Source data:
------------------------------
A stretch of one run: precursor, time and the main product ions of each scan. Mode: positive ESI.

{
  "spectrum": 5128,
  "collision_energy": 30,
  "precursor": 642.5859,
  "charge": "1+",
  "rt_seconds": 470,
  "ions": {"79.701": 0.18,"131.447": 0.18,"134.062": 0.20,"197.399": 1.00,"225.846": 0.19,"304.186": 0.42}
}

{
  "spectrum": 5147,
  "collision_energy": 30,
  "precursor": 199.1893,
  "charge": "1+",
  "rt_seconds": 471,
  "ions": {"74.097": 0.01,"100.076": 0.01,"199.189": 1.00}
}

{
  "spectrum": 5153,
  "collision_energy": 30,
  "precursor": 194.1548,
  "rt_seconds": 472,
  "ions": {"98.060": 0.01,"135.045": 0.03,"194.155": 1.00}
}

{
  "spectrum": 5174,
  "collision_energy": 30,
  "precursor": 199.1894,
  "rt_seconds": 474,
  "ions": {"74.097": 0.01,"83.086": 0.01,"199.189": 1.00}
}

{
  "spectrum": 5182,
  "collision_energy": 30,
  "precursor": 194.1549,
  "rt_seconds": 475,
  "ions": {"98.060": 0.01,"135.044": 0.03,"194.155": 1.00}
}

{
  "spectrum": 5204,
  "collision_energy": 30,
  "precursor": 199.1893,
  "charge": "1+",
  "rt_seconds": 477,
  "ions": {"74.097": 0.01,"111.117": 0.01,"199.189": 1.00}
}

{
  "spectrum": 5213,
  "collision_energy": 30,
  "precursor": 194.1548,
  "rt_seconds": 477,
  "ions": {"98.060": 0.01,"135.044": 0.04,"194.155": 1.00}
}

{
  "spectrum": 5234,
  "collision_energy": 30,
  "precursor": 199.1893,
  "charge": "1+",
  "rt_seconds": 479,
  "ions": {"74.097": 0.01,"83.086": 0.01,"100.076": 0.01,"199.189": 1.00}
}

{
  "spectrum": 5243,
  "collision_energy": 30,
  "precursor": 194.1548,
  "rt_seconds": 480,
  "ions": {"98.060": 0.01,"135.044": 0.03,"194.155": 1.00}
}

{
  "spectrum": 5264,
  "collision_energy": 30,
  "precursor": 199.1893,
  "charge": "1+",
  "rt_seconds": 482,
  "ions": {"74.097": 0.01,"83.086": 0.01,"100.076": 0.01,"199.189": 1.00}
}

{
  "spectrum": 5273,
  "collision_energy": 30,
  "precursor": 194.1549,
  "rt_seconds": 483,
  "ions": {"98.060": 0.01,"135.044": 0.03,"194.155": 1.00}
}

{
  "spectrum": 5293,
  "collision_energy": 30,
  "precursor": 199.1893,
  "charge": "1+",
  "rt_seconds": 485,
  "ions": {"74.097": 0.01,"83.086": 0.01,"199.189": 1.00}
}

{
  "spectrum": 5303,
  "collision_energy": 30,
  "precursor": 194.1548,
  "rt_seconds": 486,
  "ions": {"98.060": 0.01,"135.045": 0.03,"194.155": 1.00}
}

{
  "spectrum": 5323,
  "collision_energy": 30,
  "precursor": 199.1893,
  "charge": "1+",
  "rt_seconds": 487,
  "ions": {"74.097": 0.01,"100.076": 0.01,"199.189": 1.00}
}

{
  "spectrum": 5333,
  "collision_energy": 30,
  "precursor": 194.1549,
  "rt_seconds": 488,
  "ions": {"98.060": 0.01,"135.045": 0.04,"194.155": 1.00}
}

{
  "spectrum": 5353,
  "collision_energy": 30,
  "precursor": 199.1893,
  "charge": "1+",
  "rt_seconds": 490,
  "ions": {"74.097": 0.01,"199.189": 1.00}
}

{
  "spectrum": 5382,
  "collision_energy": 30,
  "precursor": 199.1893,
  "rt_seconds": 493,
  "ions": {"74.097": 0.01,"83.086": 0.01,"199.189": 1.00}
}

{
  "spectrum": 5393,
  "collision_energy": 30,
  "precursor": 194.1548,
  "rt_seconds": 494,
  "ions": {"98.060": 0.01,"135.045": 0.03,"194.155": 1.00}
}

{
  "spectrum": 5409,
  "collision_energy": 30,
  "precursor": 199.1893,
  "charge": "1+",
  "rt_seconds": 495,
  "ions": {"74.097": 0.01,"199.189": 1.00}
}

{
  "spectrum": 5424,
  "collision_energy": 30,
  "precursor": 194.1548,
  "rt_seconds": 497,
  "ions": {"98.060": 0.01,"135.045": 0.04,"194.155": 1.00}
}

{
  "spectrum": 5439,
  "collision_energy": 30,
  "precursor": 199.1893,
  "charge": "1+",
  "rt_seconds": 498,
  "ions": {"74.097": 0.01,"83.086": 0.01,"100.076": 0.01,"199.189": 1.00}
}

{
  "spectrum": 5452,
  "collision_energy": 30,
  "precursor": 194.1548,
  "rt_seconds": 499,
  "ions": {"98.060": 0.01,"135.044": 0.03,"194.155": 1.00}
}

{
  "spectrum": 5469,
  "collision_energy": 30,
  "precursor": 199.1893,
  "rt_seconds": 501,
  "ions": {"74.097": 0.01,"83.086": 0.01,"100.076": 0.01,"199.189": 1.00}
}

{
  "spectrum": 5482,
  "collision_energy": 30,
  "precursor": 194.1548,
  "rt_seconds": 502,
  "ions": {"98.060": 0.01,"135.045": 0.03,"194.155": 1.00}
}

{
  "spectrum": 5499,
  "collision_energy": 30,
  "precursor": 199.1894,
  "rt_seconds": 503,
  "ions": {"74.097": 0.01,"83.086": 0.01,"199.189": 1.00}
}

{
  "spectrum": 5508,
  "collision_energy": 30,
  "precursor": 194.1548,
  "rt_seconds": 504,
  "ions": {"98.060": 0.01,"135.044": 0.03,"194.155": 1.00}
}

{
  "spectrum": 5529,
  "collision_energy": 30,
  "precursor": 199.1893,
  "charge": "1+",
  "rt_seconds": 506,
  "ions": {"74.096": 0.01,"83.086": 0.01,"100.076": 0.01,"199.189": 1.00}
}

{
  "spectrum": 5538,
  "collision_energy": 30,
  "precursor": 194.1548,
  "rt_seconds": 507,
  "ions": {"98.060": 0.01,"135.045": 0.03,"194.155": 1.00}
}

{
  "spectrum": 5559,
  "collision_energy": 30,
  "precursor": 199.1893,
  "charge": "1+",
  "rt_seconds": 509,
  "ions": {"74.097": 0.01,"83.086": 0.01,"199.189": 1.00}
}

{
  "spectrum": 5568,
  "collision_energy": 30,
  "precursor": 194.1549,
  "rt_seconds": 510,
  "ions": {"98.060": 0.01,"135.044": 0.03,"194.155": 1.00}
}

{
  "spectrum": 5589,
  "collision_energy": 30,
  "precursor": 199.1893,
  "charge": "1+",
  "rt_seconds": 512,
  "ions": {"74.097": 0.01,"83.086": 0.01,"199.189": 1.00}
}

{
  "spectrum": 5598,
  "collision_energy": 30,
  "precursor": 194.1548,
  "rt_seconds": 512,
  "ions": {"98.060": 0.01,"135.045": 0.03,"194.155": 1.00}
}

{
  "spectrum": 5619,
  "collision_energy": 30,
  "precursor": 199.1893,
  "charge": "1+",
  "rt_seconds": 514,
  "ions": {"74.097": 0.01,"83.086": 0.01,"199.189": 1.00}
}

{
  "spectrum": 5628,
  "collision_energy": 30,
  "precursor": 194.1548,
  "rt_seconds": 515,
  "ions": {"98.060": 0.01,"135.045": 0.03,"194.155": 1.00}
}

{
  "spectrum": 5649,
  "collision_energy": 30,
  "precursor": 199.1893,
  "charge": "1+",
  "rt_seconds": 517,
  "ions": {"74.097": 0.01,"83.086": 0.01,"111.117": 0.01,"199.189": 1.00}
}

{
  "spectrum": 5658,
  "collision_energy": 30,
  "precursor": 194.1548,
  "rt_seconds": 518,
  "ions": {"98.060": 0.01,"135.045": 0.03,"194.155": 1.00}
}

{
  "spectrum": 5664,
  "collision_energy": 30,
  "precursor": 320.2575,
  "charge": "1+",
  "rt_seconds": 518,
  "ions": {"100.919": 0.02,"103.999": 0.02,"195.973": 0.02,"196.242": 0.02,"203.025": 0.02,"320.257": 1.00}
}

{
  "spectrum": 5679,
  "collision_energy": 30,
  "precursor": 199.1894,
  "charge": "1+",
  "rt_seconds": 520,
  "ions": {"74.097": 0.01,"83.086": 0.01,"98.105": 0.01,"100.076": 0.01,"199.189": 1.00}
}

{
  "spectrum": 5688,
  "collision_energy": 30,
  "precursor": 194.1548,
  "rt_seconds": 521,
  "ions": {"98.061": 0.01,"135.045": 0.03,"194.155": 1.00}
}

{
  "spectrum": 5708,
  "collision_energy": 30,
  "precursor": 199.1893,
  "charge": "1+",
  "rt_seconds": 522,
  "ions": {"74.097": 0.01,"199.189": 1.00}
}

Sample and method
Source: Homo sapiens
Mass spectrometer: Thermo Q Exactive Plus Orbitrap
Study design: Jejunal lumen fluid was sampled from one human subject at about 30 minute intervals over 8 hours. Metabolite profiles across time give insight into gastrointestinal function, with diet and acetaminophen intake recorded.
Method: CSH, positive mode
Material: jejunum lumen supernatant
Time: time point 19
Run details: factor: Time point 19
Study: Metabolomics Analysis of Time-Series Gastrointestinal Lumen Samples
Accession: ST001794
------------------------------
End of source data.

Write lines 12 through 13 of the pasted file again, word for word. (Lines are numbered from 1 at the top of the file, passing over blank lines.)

  "collision_energy": 30,
  "precursor": 199.1893,